Stephen Colbert Nails Why Paris Attacks Prompted Us All To Turn To Social Media

"Anything that is an attempt at human connection in the world right now is positive."

As news broke of Friday's attacks in Paris that left 129 people dead and 352 injured, people across social media began posting messages and hashtags, like #PrayforParis, #JeSuisParis and #PeaceforParis, to stand in solidarity with those affected by the tragedy. 

While some have criticized small gestures like these in the attacks' immediate aftermath, arguing that they don't actually inspire change, Stephen Colbert had something else to say about these simple acts.

The talk show host explained in his Monday night broadcast why any and all acts of kindness matter directly after a tragedy as monumental as the attacks. 

"Anything that is an attempt at human connection in the world right now is positive," Colbert said, "Because who knows what to do?"

In the broadcast, Colbert, in his signature humorous fashion, brought up several simple acts of solidarity from people around the world. He revealed one social media user even expressed support for Paris by watching the movie "Ratatouille." These acts may not seem constructive, however he stressed that it's important to relate to those in Paris, especially when we don't quite know what to do to help.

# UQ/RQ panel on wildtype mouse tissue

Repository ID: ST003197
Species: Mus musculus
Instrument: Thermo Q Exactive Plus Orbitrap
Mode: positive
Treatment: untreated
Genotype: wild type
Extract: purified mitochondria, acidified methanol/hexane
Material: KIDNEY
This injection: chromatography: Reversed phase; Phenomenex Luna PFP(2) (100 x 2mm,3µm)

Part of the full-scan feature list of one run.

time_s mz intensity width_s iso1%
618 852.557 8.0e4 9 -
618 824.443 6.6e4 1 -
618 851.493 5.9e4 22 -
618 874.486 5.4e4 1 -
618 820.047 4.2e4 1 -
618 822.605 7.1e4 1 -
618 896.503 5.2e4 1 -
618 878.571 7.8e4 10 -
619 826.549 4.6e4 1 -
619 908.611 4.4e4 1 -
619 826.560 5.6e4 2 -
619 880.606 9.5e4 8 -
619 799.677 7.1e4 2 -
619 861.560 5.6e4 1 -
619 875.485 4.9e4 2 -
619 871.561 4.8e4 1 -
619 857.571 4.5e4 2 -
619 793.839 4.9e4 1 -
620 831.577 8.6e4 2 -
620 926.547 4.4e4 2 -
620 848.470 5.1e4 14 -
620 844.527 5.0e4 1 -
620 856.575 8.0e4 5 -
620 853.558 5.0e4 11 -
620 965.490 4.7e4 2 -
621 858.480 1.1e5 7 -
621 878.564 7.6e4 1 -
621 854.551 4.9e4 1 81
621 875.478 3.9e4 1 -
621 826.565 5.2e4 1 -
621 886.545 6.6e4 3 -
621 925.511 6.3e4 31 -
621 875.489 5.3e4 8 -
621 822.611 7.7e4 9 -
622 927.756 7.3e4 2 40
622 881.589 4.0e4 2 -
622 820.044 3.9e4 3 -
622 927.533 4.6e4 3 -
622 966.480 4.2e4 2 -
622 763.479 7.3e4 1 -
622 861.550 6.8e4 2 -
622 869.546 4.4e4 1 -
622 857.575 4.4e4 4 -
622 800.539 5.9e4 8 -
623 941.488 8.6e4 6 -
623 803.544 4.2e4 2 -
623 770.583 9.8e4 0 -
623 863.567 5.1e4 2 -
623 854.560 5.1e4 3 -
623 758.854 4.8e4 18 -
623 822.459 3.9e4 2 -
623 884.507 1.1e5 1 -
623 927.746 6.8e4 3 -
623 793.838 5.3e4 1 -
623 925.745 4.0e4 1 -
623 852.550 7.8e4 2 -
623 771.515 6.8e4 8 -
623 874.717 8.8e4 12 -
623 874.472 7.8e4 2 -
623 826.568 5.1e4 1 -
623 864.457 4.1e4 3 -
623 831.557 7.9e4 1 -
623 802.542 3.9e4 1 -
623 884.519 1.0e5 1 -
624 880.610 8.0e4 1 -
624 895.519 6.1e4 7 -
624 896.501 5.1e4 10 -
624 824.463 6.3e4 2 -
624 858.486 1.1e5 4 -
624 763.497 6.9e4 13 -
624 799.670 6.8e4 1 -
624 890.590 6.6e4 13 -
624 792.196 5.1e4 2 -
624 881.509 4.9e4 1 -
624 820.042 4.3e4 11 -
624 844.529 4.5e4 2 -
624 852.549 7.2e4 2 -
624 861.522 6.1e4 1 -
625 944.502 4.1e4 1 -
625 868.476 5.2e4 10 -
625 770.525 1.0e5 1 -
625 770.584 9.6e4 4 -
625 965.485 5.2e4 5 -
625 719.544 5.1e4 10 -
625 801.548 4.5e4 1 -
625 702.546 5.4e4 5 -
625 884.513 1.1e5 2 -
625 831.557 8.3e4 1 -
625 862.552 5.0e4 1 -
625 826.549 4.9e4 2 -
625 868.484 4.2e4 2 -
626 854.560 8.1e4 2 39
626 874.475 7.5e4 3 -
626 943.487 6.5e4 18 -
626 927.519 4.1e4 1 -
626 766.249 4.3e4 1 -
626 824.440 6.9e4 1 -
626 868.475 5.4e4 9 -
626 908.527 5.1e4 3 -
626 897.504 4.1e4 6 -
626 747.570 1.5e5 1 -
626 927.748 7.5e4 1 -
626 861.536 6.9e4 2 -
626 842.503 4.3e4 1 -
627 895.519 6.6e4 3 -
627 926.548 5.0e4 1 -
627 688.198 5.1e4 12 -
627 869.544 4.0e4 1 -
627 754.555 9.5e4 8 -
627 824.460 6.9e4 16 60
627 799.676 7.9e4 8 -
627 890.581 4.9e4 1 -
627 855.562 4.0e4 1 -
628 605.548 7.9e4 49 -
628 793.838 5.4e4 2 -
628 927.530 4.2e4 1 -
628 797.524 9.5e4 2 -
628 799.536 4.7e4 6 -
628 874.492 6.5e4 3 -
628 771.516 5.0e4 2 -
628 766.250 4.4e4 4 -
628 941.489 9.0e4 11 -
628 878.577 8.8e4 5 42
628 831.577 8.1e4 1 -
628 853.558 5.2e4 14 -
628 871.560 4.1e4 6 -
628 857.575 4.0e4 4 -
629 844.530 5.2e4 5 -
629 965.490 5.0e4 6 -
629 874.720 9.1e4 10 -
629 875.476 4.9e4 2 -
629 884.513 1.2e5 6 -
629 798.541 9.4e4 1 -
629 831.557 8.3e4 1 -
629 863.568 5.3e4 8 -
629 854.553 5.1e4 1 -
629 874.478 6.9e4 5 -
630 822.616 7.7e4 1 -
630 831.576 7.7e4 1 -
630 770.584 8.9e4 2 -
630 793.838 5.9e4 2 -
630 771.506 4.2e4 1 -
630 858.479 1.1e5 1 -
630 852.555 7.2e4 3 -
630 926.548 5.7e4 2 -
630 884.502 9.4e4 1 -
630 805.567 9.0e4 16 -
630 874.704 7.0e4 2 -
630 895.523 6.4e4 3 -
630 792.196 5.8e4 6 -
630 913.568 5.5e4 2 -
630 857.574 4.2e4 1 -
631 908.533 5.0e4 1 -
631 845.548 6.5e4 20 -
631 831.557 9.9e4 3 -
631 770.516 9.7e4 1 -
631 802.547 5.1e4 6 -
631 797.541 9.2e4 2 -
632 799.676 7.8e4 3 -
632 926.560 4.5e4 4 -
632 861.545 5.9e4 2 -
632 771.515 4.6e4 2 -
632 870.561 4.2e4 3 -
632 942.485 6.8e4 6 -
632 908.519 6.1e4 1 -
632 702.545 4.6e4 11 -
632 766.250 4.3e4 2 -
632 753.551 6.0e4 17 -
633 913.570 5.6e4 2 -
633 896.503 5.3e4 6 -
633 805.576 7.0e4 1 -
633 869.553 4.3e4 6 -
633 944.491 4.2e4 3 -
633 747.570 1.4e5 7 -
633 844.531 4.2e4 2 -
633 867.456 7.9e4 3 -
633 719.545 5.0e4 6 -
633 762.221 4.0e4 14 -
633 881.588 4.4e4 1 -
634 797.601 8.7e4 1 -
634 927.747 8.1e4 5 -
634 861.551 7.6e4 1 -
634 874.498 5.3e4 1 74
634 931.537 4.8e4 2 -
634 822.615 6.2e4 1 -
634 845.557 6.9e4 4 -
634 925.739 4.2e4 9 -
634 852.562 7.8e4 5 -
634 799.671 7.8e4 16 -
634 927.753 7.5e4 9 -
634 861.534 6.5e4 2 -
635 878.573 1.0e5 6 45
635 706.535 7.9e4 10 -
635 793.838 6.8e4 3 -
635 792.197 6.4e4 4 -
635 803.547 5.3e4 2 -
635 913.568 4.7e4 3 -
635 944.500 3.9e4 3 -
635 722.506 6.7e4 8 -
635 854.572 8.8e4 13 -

"If it makes you feel a connection to the people of Paris, go drink of a bottle of Bordeaux," he said. "Eat a croissant at Au Bon Pain." 

It may seem silly, but Colbert has a point. Directly after the attacks, when we're far from the location of tragedy, but can relate to the feeling of fear, we reach out via social media out of helplessness. 

"It's too uncomfortable to sit there and do nothing," Gerald Goodman, a professor of psychology at the University of California, Los Angeles, told The Huffington Post. "People might ridicule you for doing something so silly, but it stems from an emotion of wanting to be connected, feeling helpless, then doing something about it."

In fact, we actually do put ourselves in others' shoes in times like this. According to Karen North, a communication professor at the University of Southern California who studies social media, these posts of support are genuine. We truly do feel a connection with those affected by the attacks.  

“I did it for the same reason as many," North told the Washington Post, explaining her own supportive posts on social media. "That we actually do care for the strangers who were victimized and the others who were terrorized by this attack.”

After all, love and support is really what the world needs right now. 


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